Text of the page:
Creative writing, with its open and imaginative nature, might require some getting used to for students who are used to compositions, which usually come with a fixed structure.
As creative writing becomes more integrated into the primary school curriculum, it is vital that students learn the craft and how to excel in it.
#1 Planning your outline is key
Attempting to creatively write the essay without prior planning would make it seem challenging, so do take some time to map your ideas before getting started.
Most creative writing pieces will involve some version of the seven plot points – the inciting incident, first plot point, first pinch, the midpoint, second pinch, second plot point and finally, the climax.
Here’s an example of how these come together in the Cinderella story:
- The inciting incident: The prince needing to find a bride
- The first plot point: The introduction of Cinderella
- The first pinch: When Cinderella’s sisters tear her gown
- The midpoint: The ball
- The second pinch: When Cinderella flees at midnight
- The second plot point: The prince looking for Cinderella
- The climax: When the prince finally finds Cinderella
#2 Start with a BANG
A good introduction will capture the reader’s attention and make them want to read further.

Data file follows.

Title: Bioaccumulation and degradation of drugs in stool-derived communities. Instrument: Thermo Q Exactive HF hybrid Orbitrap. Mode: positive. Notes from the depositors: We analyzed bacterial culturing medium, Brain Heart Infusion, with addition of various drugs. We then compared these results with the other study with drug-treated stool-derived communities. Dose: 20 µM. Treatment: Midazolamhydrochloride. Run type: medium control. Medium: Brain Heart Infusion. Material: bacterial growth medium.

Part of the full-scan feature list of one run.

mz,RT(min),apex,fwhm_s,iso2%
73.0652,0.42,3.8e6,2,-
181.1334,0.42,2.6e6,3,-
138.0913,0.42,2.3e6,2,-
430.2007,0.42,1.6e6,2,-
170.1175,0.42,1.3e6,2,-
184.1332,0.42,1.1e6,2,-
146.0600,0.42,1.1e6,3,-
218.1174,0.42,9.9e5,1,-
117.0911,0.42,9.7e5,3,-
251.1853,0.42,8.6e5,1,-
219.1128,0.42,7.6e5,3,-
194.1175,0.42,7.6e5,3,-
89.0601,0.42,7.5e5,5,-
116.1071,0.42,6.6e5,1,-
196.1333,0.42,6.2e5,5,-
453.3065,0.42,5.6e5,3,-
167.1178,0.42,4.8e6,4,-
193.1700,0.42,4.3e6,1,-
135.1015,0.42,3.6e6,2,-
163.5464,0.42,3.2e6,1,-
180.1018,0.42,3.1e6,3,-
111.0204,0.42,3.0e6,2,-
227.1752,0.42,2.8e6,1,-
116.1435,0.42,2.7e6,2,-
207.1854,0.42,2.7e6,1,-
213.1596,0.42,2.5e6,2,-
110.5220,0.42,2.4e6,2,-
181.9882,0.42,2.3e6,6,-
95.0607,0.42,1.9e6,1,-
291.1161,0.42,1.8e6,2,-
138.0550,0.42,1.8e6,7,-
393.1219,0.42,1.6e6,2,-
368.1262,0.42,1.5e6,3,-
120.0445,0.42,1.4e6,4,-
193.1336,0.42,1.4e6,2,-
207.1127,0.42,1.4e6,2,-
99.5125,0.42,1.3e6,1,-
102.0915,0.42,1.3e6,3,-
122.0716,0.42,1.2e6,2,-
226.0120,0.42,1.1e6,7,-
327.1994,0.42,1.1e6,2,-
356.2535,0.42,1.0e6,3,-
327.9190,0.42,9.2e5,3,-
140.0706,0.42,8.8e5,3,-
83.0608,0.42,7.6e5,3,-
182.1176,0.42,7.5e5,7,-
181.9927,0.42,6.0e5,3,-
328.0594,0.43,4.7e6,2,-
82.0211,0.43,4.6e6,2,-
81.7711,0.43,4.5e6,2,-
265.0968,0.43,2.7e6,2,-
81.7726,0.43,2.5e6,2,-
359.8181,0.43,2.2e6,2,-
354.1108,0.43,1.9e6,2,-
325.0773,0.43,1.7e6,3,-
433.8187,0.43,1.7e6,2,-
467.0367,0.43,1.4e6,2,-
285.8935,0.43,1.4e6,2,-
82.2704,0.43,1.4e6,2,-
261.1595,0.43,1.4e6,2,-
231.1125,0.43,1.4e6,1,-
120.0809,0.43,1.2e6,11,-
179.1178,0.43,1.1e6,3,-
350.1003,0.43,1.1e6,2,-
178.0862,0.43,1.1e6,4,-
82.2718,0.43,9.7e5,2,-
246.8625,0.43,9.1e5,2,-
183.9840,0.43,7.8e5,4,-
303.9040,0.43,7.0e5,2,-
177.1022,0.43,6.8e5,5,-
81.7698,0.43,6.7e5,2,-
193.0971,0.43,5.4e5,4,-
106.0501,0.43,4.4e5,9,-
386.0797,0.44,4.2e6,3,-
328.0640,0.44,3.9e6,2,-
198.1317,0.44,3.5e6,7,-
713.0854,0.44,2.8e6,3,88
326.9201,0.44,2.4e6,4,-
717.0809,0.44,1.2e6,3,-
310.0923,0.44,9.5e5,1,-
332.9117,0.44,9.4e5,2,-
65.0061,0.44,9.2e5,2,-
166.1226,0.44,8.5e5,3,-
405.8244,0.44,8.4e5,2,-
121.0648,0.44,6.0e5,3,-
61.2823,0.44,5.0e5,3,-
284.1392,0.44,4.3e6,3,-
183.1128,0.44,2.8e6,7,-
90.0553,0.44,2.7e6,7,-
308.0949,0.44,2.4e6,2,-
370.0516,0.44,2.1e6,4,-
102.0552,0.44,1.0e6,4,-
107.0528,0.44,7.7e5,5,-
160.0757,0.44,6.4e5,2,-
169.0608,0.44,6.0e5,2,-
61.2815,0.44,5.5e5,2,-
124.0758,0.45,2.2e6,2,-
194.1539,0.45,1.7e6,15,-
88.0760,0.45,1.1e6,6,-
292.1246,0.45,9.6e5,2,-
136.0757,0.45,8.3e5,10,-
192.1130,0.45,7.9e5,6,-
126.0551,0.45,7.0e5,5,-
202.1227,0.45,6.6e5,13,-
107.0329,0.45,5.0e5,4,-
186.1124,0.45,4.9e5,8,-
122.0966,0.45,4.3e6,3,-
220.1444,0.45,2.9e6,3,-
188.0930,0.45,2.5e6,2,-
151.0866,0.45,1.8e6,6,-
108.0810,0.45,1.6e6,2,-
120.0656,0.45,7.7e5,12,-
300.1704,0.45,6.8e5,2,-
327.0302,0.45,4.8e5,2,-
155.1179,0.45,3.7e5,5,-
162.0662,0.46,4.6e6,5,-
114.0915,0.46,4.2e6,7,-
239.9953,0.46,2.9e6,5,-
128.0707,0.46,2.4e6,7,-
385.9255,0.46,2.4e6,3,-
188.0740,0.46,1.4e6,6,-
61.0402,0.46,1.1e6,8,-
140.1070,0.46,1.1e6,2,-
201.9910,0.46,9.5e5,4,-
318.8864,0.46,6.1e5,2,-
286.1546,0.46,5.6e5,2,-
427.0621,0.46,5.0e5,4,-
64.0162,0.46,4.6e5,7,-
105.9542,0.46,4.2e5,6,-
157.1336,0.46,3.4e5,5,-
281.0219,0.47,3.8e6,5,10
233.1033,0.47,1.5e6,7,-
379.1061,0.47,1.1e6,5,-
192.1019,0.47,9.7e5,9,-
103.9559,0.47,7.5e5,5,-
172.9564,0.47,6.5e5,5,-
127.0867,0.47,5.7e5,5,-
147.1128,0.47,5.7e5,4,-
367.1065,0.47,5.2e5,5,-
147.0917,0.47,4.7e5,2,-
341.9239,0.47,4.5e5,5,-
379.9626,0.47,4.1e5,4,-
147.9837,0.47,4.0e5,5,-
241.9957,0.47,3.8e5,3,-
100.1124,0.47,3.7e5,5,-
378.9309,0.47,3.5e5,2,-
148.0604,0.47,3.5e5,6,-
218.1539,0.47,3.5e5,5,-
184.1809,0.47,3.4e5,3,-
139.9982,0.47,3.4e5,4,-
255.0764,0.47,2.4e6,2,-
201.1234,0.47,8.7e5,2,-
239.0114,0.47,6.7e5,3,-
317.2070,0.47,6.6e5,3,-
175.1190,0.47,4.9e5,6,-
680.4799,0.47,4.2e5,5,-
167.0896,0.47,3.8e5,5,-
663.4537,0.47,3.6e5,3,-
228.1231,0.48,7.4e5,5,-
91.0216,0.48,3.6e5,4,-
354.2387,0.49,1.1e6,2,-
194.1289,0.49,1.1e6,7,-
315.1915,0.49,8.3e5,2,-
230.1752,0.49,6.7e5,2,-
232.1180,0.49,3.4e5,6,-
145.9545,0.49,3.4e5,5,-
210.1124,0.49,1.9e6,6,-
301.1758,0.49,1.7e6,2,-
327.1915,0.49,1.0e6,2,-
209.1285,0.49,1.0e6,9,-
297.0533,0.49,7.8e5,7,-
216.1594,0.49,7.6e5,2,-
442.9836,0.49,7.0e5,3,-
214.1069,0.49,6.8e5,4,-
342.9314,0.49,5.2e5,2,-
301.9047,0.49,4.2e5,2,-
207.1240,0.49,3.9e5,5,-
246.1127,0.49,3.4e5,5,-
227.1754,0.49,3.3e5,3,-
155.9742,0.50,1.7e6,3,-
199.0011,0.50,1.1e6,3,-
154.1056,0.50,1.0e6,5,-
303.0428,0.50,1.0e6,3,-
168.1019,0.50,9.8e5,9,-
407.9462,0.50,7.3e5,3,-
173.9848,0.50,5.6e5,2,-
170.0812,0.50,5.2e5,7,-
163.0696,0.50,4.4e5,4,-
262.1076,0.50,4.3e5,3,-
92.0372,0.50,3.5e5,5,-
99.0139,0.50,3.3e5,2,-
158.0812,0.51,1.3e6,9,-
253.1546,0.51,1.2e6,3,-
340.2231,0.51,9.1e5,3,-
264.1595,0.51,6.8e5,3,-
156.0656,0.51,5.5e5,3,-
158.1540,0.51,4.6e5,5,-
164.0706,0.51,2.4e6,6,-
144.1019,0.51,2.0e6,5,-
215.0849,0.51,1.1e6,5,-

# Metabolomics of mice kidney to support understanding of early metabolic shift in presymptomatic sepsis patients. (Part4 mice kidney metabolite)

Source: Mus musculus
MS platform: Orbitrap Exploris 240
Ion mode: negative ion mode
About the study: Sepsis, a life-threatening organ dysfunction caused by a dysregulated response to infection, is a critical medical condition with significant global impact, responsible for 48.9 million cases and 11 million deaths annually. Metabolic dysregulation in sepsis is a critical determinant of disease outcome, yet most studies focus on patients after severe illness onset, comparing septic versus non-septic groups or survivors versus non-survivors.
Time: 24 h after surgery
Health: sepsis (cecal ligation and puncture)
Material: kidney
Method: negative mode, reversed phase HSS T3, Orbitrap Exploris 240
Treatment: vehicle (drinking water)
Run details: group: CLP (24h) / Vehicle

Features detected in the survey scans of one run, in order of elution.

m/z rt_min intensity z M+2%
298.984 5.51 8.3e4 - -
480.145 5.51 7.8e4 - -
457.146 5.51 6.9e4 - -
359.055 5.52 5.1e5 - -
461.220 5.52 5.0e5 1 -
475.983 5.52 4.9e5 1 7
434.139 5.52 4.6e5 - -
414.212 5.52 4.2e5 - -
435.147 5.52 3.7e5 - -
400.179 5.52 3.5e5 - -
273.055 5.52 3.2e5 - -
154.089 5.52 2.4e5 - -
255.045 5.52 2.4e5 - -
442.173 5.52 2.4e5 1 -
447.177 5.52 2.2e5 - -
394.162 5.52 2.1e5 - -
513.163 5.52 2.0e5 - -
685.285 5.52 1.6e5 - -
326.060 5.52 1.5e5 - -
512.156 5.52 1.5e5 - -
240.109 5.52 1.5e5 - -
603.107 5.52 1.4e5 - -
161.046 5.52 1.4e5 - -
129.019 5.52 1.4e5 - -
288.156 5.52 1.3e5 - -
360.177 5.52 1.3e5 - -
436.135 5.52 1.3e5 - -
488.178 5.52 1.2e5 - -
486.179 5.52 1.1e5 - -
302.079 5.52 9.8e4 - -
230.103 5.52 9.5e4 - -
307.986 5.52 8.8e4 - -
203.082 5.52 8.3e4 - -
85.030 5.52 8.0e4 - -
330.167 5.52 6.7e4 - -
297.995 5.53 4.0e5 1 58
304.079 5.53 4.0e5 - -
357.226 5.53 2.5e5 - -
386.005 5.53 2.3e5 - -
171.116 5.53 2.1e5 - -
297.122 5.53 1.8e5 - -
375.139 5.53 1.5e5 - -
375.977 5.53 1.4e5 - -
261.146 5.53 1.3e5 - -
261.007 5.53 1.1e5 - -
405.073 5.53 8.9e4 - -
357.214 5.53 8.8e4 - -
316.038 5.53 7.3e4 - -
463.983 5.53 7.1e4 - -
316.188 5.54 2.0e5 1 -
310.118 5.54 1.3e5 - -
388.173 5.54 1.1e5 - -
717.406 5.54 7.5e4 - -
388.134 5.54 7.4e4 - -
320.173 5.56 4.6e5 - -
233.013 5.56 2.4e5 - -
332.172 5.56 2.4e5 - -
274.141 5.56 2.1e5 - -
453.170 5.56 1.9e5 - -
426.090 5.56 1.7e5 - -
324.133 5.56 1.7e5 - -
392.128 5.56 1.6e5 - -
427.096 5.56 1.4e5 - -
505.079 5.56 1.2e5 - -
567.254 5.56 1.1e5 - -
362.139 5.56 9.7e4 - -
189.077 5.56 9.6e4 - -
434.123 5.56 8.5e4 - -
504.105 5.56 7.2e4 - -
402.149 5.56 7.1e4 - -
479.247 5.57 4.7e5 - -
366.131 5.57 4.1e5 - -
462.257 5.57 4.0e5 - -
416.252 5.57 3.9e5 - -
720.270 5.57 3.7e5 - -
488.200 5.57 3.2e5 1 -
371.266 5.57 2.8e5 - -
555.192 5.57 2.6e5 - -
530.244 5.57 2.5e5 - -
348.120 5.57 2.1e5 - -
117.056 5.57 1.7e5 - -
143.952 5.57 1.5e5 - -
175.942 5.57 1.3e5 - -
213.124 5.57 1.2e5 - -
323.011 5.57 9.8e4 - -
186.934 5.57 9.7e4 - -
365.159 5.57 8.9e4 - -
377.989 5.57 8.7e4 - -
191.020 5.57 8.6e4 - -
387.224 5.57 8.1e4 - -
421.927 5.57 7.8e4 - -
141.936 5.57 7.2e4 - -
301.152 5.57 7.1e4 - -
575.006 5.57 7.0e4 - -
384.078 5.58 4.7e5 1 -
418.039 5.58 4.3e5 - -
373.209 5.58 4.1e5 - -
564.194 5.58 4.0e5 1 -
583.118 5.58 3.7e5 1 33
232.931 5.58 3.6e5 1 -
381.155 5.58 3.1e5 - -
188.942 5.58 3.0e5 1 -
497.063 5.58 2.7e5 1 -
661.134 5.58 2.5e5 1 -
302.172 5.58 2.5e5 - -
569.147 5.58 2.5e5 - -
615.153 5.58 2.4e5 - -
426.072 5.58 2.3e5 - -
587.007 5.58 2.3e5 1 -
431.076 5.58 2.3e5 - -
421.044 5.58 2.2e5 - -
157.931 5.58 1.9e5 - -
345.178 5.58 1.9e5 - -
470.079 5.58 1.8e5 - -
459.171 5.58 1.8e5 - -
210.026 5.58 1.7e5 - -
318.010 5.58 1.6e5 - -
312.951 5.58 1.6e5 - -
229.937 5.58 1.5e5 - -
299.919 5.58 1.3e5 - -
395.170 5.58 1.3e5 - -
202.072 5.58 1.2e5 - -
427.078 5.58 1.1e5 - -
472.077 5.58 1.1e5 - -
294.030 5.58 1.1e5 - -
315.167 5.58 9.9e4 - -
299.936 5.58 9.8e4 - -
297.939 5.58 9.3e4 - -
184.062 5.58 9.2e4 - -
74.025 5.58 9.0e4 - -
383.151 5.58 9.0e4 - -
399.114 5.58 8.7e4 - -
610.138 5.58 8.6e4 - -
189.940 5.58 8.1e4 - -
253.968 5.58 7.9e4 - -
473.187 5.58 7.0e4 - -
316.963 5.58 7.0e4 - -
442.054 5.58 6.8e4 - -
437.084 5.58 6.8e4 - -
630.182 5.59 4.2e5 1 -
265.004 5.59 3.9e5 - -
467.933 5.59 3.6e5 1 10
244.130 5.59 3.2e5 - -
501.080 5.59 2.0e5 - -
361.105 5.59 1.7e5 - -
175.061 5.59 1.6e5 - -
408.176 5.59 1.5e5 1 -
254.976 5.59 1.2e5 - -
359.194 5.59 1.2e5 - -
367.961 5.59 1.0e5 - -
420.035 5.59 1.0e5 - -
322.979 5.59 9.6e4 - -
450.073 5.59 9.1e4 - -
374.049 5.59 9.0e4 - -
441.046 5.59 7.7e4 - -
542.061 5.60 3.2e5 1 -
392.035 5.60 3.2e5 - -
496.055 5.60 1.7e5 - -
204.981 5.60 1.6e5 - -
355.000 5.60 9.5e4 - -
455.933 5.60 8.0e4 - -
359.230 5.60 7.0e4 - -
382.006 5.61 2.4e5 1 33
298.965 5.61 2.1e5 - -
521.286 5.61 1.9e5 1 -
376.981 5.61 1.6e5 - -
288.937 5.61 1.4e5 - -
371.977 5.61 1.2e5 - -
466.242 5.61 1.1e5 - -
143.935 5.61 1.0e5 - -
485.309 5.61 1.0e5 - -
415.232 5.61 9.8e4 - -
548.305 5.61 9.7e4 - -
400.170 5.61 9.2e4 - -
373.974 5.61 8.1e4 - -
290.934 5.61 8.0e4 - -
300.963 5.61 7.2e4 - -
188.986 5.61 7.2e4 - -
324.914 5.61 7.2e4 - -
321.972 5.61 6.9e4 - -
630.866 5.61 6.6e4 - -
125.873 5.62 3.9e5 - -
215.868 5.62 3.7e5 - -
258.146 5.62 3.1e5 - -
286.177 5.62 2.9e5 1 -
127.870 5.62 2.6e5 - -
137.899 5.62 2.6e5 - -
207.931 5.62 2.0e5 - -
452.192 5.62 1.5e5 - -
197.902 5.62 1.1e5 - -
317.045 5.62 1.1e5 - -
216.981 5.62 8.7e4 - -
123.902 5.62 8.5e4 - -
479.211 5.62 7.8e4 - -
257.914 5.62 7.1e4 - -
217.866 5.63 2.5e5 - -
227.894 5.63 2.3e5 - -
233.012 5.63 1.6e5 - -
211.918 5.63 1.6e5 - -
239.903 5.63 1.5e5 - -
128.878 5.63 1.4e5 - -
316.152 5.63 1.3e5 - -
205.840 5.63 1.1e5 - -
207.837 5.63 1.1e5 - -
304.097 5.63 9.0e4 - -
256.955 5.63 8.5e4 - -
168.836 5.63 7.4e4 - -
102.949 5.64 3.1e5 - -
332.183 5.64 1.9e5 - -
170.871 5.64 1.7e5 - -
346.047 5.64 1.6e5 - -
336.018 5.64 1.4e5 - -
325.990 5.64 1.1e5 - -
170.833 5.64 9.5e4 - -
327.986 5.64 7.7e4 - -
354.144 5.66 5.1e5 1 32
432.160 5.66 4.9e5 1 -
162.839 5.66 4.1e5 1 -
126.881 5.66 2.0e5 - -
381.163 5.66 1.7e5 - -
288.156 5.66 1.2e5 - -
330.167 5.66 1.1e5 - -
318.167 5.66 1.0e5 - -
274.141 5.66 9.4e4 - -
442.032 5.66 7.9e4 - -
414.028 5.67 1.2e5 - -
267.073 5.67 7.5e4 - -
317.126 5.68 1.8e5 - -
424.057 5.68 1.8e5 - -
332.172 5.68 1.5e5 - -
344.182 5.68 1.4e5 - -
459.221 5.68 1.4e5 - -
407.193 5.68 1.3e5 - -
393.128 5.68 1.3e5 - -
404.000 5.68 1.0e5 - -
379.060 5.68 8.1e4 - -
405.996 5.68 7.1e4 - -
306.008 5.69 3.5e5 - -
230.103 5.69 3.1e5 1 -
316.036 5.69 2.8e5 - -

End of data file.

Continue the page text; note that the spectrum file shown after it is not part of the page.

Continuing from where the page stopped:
Onomatopoeia is the formation of a word based on how a sound sounds like in real life, and that could be one way to start. For example: Bang! Lily woke up with a start as the loud sound rang through her house.
Other ways to start essays include dialogue, proverbs, flashbacks, or even starting from the end.
Beginning with an ending involves a description of a present time and then a lead-in to the story, which can be something like “it all started like this” or “and then I was transported to the memory of….”
#3 Show, don’t tell
Using imagery will also capture the reader’s emotions.
“Telling” is merely describing the character’s actions down to the minute detail.
An example would be, ‘John woke up, he walked to the toilet and started brushing his teeth. He looked at his clock and realised he was late’.
“Showing” involves describing the most important parts to the story with greater detail. For example:
‘As John brushed his teeth, still half-awake, he glanced at the clock and nearly had a heart attack. He was late!’.
#4 Insert more feeling words into your creative writing piece
Emotions are essential in making your audience feel for your character. Put yourself in your character’s shoes and try to describe it realistically. However, being too descriptive can also take the focus away from the emotions.
For example, ‘Still trembling with anger, I clenched my fists, red-hot emotions surging through my veins’. Sometimes, less is more so try not to tell your audience how to feel. An alternative would be: ‘Still clenching my fists, I sank into the chair. Why, I asked. It was as if my blood was on fire’.
Creative writing will definitely be a challenge from the start but with constant writing and editing, it will come more naturally. Other ways include reading a greater variety of books and using some of the plots in the essays, or pursuing new experiences so as to have more things to write about.
Try to have fun and explore your creative side, and it will get easier over time.
This article is contributed by MindChamps Singapore.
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